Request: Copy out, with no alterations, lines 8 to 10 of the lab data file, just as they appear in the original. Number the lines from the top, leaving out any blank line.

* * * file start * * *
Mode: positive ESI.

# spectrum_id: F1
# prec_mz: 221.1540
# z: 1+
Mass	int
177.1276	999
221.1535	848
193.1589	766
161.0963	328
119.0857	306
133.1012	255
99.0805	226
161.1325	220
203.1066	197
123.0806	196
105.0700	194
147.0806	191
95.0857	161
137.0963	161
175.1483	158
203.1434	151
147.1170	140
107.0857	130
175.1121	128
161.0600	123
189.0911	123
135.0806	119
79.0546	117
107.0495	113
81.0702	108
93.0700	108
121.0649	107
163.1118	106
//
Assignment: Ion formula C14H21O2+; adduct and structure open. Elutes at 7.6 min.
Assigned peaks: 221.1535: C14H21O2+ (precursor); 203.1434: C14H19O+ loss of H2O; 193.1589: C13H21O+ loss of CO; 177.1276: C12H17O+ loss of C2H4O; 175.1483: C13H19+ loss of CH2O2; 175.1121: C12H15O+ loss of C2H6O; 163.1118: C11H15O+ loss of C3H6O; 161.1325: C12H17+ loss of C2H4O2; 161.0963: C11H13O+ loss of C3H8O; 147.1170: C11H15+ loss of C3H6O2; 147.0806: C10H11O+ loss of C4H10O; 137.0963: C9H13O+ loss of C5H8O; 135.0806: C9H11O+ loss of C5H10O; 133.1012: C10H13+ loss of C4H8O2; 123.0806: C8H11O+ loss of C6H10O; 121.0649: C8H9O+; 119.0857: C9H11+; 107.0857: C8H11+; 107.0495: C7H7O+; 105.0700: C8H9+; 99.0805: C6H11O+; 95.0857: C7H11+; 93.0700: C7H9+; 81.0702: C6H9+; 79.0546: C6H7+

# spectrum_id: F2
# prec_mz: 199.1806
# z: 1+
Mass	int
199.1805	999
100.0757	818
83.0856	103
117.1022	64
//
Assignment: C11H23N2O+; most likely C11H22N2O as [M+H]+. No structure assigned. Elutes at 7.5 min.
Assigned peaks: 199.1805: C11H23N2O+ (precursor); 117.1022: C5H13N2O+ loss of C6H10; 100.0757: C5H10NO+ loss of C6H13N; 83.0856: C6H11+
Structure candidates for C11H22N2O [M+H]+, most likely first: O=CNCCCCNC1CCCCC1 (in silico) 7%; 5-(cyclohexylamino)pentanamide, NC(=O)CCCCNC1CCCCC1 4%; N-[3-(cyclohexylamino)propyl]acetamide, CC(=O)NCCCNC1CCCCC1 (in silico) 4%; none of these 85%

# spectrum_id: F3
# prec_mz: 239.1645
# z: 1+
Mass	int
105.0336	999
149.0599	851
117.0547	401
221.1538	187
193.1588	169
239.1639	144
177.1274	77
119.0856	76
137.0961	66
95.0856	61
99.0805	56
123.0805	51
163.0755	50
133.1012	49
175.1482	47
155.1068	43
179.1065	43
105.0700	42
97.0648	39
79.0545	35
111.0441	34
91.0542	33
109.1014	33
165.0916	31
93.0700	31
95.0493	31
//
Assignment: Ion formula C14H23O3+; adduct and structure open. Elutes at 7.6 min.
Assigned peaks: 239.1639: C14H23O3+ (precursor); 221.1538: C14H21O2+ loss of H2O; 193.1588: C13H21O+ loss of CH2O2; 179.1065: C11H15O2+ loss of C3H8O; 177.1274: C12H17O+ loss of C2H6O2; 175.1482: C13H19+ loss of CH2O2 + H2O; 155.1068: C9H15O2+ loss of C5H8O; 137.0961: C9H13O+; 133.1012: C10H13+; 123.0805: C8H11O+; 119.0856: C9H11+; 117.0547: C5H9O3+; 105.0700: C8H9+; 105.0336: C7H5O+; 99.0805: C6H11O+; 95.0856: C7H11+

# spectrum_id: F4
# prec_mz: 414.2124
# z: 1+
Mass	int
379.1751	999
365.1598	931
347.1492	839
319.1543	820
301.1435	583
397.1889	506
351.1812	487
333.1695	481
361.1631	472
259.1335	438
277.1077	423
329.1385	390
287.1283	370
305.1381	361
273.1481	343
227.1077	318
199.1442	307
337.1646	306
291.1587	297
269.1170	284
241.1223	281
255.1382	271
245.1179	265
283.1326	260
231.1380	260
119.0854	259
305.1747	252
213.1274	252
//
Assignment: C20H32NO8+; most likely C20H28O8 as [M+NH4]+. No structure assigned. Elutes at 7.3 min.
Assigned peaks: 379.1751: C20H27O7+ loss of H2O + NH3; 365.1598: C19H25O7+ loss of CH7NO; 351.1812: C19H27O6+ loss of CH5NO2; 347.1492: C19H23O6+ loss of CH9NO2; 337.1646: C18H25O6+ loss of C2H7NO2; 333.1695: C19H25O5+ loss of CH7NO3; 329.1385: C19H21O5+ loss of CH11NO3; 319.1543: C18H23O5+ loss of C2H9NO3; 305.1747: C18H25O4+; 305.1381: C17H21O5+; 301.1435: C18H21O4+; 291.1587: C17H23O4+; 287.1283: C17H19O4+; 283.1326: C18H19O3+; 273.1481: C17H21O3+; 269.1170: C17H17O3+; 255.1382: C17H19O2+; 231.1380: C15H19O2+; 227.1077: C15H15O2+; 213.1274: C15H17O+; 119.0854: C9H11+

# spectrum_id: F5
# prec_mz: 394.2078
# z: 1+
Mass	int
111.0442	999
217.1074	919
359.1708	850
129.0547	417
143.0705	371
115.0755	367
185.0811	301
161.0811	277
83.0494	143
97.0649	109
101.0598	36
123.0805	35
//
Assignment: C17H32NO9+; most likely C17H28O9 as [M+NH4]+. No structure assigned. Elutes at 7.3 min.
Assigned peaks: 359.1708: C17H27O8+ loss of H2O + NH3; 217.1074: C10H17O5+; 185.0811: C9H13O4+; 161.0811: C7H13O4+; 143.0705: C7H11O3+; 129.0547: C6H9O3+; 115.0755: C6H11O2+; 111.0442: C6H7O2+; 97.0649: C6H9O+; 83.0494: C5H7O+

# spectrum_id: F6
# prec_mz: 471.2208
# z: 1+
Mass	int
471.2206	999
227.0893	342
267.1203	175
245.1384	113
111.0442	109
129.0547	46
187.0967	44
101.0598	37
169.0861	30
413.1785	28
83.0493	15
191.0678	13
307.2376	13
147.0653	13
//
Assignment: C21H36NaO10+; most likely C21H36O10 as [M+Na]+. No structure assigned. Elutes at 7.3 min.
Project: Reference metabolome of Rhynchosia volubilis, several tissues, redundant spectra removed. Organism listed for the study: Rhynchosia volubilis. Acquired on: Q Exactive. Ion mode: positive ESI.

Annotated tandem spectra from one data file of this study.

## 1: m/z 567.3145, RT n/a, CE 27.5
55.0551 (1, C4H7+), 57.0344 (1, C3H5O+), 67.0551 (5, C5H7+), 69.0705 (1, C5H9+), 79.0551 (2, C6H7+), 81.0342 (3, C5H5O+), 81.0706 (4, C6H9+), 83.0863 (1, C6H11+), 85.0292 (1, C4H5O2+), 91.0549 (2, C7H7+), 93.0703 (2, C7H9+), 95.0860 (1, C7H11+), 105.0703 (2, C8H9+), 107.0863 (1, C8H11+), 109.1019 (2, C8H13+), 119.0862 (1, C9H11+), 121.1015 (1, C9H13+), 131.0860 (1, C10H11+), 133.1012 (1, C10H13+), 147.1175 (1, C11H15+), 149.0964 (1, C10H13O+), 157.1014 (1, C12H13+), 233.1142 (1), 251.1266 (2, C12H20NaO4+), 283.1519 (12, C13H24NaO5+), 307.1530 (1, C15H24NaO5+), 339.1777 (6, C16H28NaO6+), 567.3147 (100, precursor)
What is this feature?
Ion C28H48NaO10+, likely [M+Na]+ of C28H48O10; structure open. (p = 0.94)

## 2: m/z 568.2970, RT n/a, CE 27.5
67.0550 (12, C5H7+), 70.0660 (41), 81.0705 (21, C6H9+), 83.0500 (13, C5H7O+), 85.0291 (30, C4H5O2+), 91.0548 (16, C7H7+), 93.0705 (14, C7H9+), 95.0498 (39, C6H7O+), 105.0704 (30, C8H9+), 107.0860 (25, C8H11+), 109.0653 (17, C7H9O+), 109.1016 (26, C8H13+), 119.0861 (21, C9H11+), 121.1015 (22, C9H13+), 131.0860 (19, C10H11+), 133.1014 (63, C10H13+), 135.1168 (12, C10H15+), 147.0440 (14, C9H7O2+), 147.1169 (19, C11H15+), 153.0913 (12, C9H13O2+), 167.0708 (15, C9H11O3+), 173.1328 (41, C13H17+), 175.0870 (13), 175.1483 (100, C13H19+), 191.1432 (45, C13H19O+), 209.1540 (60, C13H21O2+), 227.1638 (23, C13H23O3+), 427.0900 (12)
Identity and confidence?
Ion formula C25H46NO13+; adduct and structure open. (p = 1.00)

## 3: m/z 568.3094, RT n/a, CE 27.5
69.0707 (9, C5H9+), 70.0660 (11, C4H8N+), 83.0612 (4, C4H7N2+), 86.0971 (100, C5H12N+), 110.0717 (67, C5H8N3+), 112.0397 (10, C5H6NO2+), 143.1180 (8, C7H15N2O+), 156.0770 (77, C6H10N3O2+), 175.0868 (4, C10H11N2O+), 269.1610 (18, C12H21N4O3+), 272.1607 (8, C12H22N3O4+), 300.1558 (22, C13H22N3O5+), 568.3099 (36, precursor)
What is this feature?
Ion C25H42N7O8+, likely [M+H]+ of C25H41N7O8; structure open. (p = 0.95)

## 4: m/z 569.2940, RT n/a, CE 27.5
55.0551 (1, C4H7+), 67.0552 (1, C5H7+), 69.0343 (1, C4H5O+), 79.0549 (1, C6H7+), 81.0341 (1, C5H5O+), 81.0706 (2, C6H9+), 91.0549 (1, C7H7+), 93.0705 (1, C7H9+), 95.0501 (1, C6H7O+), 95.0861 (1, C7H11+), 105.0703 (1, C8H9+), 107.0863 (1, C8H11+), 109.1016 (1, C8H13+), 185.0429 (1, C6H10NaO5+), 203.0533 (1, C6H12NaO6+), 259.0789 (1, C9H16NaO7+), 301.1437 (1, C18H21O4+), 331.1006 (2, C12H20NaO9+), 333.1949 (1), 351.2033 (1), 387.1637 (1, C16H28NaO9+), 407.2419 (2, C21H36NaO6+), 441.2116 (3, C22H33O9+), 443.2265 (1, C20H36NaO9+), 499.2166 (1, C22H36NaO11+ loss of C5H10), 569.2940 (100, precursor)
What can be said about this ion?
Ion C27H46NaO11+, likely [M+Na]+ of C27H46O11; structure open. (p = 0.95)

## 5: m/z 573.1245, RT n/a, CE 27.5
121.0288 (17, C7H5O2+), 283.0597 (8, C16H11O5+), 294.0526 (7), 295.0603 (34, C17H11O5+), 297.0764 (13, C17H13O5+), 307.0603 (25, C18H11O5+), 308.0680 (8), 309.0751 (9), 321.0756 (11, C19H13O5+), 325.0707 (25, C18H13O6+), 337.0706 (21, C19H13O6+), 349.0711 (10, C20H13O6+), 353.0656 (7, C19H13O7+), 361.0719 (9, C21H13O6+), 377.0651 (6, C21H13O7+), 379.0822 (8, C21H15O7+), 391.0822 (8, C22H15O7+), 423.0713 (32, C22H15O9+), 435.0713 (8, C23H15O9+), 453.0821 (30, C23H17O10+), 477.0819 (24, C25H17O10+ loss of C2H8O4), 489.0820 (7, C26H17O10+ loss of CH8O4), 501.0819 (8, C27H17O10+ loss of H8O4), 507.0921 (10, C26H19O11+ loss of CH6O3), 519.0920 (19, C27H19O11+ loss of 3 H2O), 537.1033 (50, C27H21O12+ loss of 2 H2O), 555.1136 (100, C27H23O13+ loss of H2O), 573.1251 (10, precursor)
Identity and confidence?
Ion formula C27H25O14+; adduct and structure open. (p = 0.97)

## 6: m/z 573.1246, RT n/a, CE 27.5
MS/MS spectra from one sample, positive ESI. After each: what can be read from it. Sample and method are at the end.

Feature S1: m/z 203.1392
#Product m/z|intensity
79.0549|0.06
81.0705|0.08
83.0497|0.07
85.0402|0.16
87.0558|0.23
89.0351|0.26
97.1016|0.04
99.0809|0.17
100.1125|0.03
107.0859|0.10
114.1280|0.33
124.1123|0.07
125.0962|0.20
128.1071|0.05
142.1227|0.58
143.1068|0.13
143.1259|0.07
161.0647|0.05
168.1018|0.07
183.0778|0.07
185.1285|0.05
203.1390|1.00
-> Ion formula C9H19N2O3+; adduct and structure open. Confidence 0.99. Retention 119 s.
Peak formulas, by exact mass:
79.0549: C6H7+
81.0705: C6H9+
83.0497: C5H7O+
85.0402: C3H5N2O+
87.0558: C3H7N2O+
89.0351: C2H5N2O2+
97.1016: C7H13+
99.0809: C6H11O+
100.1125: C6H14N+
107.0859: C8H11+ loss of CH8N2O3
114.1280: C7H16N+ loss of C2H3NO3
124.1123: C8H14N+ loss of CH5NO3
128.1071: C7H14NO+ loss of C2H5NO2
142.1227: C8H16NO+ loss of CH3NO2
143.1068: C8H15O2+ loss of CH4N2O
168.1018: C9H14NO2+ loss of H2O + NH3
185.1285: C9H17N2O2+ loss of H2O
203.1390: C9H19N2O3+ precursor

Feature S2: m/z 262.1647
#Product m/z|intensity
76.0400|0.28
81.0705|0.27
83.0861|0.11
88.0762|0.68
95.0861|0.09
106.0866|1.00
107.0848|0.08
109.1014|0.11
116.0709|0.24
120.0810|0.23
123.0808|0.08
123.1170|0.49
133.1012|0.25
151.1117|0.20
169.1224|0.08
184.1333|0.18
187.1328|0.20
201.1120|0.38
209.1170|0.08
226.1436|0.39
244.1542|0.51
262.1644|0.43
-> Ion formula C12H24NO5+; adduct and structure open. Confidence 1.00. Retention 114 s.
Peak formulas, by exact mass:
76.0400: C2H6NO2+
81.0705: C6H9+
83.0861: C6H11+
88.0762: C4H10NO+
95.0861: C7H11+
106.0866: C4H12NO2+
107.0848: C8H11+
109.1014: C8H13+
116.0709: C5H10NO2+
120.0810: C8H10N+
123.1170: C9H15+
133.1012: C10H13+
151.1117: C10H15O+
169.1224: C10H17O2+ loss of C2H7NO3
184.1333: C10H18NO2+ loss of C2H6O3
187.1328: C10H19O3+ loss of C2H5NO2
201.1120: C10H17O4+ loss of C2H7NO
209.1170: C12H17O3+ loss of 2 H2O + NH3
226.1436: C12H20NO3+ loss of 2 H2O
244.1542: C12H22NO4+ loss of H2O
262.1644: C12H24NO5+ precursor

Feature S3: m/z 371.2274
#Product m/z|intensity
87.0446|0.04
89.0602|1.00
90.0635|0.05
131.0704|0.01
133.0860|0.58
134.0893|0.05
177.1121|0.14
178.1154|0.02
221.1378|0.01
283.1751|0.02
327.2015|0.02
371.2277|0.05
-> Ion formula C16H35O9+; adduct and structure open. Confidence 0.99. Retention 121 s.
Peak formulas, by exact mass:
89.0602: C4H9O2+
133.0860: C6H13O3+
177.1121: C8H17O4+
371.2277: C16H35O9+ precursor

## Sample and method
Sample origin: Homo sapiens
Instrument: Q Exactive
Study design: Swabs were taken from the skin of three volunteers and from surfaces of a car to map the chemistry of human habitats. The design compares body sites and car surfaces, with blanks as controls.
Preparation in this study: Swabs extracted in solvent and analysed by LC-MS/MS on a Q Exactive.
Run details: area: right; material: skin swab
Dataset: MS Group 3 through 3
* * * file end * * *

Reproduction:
193.1589	766
161.0963	328
119.0857	306